Monday, 8 August 2016

Left to Their Own Devices

Possibly  not the pub of the future
Strangely not attracting as much comment as expected was this article in the Telegraph.  While it could be considered a brave move to rob people of their mobile communication convenience,  there will always be one bar owner who tries it, and probably enough people who hate the ubiquitous cellphone enough to go somewhere to ensure they avoid it.

For the other 99% of the population, convincing them of the value of face-to-face conversation as opposed to social media may be difficult. Go into any pub outside the "rammed" times of Friday and Saturday night, and you'll see pretty much every customer  (and staff member) fiddling about with a device of some description.  I'm writing this in my local, and it's what I see in front of me now. In fact, not being glued to a phone is probably grounds for service refusal these days, as you may be too drunk to focus on a screen.

In most situations,  trying to separate people from their oh-so-essential social media is doomed to failure.  Despite the predictable protestations to the contrary,  people actually prefer dealing with others through the Internet than the risky and messy "traditional" methods. Not only can they edit what they say before saying it, but it gives much more opportunity for grandstanding narcissism which most people are, sadly, prone to.

As someone writing this on a tablet in a pub, I'm aware of the irony. But, unlike most, I have no problems admitting I'm a miserable, misanthropic bastard who prefers to deal with others at a distance. I assume most people don't think of themselves this way, despite the vast amount of opposing evidence.

So, despite the alleged success of Mr. Tyler's Faraday-caged bar, perhaps the modern licensee with an eye to continued trading would be best advised to work with social trends rather than against them.  It may work for the odd place, but for most it'll be doomed to failure.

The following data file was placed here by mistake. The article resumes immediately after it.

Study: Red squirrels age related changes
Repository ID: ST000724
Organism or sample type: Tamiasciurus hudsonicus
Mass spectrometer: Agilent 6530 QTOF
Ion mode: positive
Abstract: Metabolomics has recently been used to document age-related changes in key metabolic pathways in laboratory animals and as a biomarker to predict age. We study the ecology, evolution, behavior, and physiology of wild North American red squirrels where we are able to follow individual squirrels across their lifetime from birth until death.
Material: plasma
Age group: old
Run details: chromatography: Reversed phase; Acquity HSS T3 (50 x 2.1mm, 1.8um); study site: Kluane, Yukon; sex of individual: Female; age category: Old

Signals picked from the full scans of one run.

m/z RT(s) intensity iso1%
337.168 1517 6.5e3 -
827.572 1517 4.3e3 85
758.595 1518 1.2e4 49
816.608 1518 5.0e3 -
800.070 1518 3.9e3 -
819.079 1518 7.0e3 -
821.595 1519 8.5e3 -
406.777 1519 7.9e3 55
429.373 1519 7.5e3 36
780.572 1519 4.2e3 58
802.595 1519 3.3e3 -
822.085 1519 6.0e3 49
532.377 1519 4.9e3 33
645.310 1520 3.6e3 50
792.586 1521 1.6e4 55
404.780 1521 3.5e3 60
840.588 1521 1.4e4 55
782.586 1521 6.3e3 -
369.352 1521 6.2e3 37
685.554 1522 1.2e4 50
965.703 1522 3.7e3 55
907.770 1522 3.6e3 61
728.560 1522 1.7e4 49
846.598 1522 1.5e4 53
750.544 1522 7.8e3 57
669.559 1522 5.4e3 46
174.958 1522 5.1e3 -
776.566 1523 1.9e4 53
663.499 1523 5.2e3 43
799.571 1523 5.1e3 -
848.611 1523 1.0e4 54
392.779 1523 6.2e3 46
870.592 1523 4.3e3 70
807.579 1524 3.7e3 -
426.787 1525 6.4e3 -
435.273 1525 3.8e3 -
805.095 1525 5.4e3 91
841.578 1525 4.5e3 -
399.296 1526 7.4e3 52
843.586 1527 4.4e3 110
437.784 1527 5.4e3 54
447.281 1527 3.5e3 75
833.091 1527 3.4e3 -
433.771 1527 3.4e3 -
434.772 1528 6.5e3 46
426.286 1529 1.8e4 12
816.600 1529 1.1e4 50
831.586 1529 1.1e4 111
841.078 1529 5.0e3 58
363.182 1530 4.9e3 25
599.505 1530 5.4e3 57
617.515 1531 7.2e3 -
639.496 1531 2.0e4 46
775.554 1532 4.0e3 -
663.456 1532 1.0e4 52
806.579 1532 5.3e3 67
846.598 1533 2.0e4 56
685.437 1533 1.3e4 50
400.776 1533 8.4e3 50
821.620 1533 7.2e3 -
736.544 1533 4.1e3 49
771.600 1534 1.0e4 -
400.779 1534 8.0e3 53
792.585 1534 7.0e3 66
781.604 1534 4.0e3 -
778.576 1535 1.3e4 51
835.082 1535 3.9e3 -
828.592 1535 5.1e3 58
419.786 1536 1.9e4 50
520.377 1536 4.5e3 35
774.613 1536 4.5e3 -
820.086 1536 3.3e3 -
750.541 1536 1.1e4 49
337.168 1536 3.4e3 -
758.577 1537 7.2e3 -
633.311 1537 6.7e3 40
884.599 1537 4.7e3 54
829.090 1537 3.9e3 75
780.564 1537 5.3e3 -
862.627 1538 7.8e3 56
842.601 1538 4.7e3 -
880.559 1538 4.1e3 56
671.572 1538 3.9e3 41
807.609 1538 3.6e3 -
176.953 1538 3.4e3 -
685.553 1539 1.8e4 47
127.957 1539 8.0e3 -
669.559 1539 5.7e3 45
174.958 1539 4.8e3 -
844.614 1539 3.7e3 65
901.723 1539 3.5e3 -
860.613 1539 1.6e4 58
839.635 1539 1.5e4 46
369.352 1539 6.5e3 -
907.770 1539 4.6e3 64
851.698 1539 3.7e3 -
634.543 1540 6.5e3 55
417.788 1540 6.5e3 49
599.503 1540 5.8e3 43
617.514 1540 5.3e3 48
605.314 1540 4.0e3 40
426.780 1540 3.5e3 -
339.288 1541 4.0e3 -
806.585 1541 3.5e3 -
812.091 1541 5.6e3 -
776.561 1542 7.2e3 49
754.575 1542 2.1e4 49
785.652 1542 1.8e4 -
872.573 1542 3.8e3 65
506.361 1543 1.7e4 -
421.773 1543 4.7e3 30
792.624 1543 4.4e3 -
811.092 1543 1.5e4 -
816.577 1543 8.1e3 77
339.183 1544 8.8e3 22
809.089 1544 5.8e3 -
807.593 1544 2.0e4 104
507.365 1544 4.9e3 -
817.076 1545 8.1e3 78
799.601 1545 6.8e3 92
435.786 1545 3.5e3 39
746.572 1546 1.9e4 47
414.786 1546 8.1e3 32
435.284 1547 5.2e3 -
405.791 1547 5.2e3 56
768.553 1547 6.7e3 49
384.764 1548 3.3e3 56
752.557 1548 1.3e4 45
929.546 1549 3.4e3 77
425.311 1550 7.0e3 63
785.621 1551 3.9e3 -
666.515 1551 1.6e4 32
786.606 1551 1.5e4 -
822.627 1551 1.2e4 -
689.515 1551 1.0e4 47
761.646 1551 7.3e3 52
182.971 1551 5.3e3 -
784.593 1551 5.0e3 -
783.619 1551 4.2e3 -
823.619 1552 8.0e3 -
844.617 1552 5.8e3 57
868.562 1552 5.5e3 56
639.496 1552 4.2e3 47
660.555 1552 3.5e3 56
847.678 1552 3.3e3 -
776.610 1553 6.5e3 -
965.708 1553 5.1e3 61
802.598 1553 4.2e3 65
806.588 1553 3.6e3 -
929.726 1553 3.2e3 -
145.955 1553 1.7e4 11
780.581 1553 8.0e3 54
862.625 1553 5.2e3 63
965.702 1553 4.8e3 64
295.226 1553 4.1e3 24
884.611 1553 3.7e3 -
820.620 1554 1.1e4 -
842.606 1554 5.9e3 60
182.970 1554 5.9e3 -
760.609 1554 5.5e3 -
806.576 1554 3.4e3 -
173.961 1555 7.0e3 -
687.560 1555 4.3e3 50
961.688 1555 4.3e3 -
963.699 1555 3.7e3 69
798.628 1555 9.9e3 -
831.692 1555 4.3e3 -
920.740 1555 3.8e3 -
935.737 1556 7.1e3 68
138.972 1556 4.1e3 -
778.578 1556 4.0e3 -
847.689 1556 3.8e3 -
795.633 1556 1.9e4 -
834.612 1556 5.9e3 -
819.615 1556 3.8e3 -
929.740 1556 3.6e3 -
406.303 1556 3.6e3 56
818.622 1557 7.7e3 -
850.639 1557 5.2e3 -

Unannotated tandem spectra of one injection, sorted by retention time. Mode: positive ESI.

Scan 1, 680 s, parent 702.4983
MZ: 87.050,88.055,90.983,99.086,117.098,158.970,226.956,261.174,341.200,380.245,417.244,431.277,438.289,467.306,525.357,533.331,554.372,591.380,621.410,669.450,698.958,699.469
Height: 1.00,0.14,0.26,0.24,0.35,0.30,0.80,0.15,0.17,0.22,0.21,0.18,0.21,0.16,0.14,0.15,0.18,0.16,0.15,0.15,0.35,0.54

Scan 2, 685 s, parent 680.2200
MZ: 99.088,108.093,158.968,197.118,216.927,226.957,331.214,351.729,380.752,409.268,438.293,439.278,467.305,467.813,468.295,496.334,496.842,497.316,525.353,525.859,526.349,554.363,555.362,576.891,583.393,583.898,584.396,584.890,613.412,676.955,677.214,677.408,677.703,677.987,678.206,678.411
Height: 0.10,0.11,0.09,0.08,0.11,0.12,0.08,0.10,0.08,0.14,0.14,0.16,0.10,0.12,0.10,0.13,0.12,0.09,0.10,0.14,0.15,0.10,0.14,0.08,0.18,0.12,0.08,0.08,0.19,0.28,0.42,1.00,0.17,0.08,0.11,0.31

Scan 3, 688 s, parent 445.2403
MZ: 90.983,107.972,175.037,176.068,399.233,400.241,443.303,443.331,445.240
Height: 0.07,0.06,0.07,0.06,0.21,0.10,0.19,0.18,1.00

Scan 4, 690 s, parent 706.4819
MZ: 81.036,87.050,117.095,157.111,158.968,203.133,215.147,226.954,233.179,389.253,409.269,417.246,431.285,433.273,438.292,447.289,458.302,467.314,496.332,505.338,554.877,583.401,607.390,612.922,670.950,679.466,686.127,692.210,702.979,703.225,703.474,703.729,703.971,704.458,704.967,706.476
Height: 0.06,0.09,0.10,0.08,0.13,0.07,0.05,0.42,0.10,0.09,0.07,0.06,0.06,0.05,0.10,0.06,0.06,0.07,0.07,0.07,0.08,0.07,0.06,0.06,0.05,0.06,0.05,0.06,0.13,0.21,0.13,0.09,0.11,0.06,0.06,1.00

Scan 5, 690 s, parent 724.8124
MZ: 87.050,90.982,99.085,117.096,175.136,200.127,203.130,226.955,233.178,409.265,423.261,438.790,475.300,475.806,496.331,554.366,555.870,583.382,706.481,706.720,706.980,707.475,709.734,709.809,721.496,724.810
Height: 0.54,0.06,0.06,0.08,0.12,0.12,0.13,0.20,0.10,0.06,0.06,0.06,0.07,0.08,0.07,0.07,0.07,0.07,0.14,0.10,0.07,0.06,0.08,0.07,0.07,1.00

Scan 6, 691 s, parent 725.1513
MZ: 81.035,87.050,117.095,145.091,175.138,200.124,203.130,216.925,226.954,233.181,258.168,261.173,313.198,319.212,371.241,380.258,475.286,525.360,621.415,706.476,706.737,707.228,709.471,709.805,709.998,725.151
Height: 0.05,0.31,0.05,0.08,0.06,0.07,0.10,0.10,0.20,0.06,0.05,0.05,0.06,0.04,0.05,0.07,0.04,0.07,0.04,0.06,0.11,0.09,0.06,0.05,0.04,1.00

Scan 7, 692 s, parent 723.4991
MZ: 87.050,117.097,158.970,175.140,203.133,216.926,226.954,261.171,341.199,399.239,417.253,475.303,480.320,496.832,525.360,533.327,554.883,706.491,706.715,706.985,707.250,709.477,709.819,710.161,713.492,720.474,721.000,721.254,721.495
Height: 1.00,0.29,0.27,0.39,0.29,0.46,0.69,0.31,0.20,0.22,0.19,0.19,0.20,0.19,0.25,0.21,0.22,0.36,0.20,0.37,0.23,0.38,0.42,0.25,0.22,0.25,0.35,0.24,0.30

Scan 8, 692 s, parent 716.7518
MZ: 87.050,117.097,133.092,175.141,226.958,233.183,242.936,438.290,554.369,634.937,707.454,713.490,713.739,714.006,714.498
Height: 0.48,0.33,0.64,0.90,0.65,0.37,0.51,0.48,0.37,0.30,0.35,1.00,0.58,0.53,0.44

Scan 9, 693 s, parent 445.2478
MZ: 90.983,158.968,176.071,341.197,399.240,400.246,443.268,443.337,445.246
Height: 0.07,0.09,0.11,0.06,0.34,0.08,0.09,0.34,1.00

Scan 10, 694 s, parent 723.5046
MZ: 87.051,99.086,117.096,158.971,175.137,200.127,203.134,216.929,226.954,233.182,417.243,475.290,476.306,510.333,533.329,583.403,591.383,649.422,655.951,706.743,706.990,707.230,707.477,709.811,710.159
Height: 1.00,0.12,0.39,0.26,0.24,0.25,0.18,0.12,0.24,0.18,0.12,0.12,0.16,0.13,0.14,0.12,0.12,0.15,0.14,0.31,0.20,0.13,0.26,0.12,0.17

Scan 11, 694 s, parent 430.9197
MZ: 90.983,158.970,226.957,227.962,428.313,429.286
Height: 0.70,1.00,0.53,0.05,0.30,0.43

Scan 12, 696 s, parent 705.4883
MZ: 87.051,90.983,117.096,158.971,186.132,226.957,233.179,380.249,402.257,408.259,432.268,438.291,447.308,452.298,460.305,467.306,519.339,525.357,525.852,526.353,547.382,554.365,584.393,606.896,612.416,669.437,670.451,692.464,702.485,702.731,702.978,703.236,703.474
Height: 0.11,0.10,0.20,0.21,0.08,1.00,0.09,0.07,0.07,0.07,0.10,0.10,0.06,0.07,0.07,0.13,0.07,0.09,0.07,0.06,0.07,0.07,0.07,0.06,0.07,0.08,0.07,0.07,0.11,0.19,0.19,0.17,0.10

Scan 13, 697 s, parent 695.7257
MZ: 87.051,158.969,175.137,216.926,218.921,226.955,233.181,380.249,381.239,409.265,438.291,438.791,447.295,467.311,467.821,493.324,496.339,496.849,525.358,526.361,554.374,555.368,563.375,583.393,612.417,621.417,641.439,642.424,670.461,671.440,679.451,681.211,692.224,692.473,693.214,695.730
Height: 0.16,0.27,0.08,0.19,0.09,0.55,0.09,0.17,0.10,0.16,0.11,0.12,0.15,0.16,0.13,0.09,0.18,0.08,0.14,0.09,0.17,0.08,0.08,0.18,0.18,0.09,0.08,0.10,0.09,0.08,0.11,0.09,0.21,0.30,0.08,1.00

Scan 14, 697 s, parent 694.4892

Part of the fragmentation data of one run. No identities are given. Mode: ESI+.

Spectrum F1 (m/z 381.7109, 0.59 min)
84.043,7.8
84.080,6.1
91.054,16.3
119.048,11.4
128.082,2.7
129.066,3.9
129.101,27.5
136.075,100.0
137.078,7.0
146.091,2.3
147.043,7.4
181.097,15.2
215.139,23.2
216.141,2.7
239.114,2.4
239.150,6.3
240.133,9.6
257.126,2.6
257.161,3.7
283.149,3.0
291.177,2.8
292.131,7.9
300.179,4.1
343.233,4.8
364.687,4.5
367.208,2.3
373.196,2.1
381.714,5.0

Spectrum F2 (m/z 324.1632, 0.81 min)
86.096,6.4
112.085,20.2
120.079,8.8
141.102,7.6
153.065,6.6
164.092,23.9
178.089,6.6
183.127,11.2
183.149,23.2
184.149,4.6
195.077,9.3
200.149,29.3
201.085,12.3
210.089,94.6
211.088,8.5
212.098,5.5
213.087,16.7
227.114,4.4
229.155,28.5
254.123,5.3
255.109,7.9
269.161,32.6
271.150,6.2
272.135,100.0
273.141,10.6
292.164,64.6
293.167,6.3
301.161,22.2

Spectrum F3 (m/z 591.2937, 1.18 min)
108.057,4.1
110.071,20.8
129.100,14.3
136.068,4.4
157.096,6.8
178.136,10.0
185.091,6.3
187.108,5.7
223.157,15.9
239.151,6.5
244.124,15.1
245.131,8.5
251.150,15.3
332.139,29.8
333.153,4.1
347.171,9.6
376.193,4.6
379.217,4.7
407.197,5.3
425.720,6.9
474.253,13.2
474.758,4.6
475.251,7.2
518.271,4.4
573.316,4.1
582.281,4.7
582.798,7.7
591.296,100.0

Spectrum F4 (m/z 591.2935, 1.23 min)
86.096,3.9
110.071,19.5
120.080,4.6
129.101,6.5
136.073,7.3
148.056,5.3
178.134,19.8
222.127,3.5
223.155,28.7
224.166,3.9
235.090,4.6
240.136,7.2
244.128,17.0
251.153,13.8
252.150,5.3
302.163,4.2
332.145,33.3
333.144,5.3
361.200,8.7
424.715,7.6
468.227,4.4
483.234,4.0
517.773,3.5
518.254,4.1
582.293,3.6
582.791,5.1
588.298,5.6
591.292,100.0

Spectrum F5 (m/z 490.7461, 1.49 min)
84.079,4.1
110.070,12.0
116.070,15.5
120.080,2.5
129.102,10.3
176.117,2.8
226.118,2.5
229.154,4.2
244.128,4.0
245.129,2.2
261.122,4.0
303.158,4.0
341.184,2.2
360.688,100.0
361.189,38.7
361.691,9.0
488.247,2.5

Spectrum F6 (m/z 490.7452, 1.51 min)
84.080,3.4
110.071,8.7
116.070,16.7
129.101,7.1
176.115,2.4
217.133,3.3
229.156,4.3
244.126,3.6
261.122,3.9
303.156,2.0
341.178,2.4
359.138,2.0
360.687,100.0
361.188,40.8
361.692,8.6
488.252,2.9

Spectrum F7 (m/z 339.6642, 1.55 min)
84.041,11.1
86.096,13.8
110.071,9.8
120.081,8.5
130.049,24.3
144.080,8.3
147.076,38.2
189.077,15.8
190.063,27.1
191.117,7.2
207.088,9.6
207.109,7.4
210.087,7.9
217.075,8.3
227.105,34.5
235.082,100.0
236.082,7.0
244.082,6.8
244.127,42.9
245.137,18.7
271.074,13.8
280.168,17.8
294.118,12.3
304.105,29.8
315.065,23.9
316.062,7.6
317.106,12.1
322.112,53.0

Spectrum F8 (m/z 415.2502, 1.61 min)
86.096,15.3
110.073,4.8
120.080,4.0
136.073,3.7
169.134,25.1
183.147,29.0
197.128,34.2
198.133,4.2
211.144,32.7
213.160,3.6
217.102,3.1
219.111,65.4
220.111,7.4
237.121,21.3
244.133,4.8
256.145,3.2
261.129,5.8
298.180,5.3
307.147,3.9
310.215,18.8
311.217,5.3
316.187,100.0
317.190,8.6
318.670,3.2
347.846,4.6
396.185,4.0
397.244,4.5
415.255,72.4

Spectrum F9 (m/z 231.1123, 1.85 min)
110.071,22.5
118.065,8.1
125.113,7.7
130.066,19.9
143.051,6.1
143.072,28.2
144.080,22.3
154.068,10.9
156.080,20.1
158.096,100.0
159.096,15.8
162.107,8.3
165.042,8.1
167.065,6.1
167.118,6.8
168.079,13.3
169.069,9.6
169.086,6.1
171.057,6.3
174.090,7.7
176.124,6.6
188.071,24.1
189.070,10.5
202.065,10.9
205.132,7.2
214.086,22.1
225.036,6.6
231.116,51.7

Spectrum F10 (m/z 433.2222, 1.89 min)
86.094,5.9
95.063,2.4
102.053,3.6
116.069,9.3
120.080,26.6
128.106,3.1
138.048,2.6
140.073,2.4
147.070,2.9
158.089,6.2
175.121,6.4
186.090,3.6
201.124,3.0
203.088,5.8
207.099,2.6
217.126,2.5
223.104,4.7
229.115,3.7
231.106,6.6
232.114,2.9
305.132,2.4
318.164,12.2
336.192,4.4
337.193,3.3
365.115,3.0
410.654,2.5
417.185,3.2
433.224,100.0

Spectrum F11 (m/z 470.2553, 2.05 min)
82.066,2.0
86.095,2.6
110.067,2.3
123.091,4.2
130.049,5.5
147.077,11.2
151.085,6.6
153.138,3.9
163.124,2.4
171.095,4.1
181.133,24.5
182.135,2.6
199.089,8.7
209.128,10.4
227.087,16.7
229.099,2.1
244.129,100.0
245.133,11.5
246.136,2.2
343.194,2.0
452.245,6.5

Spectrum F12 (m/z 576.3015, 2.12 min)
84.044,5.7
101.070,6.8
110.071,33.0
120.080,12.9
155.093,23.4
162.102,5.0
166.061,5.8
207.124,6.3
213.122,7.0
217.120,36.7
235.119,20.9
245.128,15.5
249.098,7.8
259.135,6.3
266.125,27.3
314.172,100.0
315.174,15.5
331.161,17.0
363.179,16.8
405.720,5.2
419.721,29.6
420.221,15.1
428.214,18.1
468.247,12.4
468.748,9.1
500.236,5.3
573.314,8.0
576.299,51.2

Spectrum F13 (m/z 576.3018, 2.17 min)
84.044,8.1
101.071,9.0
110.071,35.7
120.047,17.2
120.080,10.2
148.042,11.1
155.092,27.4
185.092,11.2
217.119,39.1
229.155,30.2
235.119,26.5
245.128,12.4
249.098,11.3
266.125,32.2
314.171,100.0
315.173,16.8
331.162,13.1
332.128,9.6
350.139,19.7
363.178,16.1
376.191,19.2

We've now reached the point Ian MacDonald predicted 20 years ago, a "multifocused and fragmented techno-decadence into which the First World is currently  sinking as if into a babbling, twinkling, metronomically pulsing quicksand."

MacDonald indicated what he thought of this by committing suicide in 2003. But the rest of us have to accommodate it and move on.


  1. People still do talk to each other in codger-type pubs. I suppose that will be gone in twenty years' time, though.

  2. A month or two ago in my local, there was a group of six young people, three male and three female, sitting around a table not saying a word: all were engrossed in their phones. I can't help but wonder whether ubiquitous communication devices will - ironically - stunt the ability to communicate by reducing face-to-face dialogue and increasing the reliance on txt spk.

    1. I don't know about this - If they were all reading newspapers it'd be a group of friends parusing the papers and sharing a companionable silence. But coz they're looking at phones it's portrayed as some sort of technogeddon.

    2. I don't think I've ever ever seen a pub table with young men and women perusing the papers together in companionable - or any other kind of - silence. I have quite often seen young people sitting around a pub table in silence staring at their phones.

      Why is such an observation comparable to technological Armageddon (which is what I assume you mean)? Armageddon means "a dramatic and catastrophic conflict, especially one seen as likely to destroy the world or the human race". Your suggestion, not mine.

    3. I was using hyperbole to illustrate a point - Which I suspect you're aware of but if not, well, you have my condolences.

      So - Let's try again, shall we? What I meant was in the past, a group of friends could sit silently in a pub checking up on current affairs/celebrity gossip/cartoons/whatever by reading papers and it wouldn't even occur to anyone to think anything negative about it. Nowadays though a group of people sit silently in a pub checking up on current affairs etc via a digital screen and you've suddenly got speculation along the lines of - "I can't help but wonder whether ubiquitous communication devices will - ironically - stunt the ability to communicate by reducing face-to-face dialogue and increasing the reliance on txt spk." - It's the end of the world I tells thee.

  3. Perhaps the three young males more interested in playing with their phones than chatting up three young females in a pub are among the same cohort that the NHS recently reported: as suffering increasing incidence of erectile dysfunction due to online porn addiction. Perhaps self-induced extinction of their generation will make way for a generation more inclined to interact in ways more conducive to human evolution.